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NCAA MEN'S BASKETBALL TOURNAMENT / AT SEATTLE

First Win a Good Sign for Stanford

March 19, 2004|Robyn Norwood | Times Staff Writer

SEATTLE — A little bit of history was made in Stanford's first-round NCAA tournament appearance Thursday.

No, a 16th-seeded team still has never beaten a No. 1, though Texas San Antonio gave it a run -- for a while.

But for the first time in his life, Josh Childress was asked for an autograph by an opposing cheerleader.

"I don't know what to say," Childress said. "I can't say that has happened before."

Childress was that good, scoring 26 points and adding nine rebounds, three assists and two blocked shots in the Cardinal's 71-45 victory.

Still, with 12 minutes to go, the crowd of 15,512 in KeyArena was rocking.

Some of them smelled upset: Stanford's lead was only six.

"I'm sure CBS was zooming in on our game," center Rob Little said. "People love an upset."

The aptly nicknamed Roadrunners (19-14) were speedy and played hard, grabbing 22 rebounds from Stanford on the offensive boards.

When John Millsap scored on a tip-in to cut Stanford's lead to 44-38 with 12:15 left, it looked like nervous time.

"I think ... we told each other to keep our heads, keep our poise," guard Matt Lottich said. "We knew it would come back to us. The only way it wouldn't was if we got frantic or got scared."

Childress, the silky 6-foot-8 swingman, took over. He fed Little for a dunk, then made back-to-back three-point baskets with his slightly unorthodox shot, and the lead was 14.

Stanford (30-1) stepped up its defense and continued on a 14-0 run for a 58-38 lead.

"It was feeling really good, we had the crowd into it, the coach on the other side was yelling at them and trying to get them organized," Roadrunner guard David President said.

"There was definitely a lot of noise, but they overcame that adversity and came out with the victory."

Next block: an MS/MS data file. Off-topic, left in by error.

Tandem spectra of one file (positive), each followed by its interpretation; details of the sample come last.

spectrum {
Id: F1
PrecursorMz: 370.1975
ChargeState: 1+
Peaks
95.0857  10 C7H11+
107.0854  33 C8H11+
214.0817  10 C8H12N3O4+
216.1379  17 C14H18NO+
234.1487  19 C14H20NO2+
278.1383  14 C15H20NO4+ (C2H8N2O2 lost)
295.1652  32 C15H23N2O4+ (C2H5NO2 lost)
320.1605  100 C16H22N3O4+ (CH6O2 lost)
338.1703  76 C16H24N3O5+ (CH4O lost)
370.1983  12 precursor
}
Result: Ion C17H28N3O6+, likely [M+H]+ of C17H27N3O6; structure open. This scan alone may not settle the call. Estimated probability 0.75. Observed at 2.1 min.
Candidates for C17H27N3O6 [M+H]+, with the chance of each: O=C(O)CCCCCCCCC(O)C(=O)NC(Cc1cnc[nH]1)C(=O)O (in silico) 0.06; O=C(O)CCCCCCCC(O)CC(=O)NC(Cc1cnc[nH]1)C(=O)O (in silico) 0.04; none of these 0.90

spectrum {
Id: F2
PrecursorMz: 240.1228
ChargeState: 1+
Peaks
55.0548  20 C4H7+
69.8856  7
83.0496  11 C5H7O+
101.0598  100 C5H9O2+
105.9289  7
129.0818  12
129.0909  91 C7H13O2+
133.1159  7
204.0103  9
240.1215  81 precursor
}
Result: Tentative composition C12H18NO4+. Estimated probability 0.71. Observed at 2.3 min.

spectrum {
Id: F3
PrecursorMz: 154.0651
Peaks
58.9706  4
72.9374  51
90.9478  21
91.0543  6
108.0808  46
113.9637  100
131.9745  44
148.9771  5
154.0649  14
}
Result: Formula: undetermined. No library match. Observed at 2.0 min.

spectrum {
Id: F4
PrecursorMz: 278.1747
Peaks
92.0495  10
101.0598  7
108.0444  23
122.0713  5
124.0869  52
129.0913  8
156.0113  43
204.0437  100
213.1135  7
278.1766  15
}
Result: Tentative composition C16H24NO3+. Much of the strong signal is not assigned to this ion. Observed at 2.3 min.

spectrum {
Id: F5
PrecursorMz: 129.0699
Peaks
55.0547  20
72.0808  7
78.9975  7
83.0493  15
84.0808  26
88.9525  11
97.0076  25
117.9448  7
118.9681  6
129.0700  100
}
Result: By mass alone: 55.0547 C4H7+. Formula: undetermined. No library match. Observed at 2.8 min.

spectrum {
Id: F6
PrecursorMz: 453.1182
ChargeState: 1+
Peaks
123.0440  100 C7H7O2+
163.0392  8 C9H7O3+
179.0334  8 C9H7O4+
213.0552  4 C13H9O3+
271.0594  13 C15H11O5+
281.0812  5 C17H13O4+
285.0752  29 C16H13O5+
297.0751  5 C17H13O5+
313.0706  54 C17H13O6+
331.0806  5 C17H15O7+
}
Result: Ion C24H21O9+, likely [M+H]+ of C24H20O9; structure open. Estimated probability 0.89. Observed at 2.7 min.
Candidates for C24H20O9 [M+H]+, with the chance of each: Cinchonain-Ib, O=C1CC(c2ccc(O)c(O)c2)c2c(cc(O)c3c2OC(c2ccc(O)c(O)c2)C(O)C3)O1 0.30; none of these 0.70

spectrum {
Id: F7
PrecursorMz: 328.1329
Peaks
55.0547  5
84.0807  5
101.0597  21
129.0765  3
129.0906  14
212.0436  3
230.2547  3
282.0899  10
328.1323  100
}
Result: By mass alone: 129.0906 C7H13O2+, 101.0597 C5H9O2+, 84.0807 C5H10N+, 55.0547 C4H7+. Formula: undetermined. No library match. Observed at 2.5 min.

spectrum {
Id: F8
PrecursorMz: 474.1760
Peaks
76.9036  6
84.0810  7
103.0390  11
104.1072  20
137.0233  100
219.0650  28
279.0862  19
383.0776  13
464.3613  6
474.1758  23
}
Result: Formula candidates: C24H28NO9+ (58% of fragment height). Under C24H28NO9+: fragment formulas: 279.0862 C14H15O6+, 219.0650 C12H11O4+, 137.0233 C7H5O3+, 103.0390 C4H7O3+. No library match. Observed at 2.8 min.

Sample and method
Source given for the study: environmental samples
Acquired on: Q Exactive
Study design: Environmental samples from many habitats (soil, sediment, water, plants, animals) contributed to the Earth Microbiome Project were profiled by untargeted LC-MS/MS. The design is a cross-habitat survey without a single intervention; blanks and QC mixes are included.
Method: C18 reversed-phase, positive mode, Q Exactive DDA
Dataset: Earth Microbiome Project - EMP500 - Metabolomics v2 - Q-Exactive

Survive and advance. Say, maybe that cheerleader who approached Childress as he waited to do a TV interview after the game was looking for a phone number. After all, the Cardinal might be in San Antonio for the Final Four.

"It was definitely an autograph," Childress said. "Girls are on the back burner for now."

Alabama 65, Southern Illinois 64 -- Coach Mark Gottfried and the Alabama Crimson Tide got their "upset."

Alabama survived a comeback by Southern Illinois when Darren Brooks missed a 17-foot jumper at the buzzer in a first-round NCAA tournament game at KeyArena.

Alabama's Antoine Pettway had given the Tide the lead with only five seconds left on a runner in the lane -- eight seconds after the Salukis' Brooks had driven for a go-ahead basket with 13 seconds left.

Alabama (18-12) led by 10 at halftime, but Southern Illinois made eight of 12 three-point shots in the second half to make it close.

It was a classic No. 8-vs.-No. 9 game, the margin between the teams slim.

Gottfried -- whose father, Joe, once coached at Southern Illinois -- had contended before the game that eighth-seeded Alabama was actually the underdog.

"They're ranked 23rd in the country, and we're not," he said.

Brooks was terrific for Southern Illinois (25-5). He finished with 25 points and was five for five from three-point range.

"I'm telling you, Brooks would be a great player in the SEC," Gottfried said.

But it was Pettway who made the big shot -- his third clutch shot of the season. And he finished with only six points on Thursday.

He had a game-winning three-point basket at Georgia, and his three-point basket against Arkansas tied the score and forced overtime before the Tide went on to win.

"I don't know if we've got anybody on the team we'd rather take that shot," said Earnest Shelton, who led Alabama with 18 points.

Gottfried had a timeout left after Southern Illinois went ahead by one, but he preferred not to let the Saluki defense get set.

"We've been in this type of situation before," Pettway said. "[Kennedy Winston] found me and I pump-faked and shot a little runner."

Saluki center Sylvester Willis tried to stop the shot but couldn't.

"He just floated it up there as high as he could," Willis said. "I hit the ground and looked up and it went in the net. Just like a dagger."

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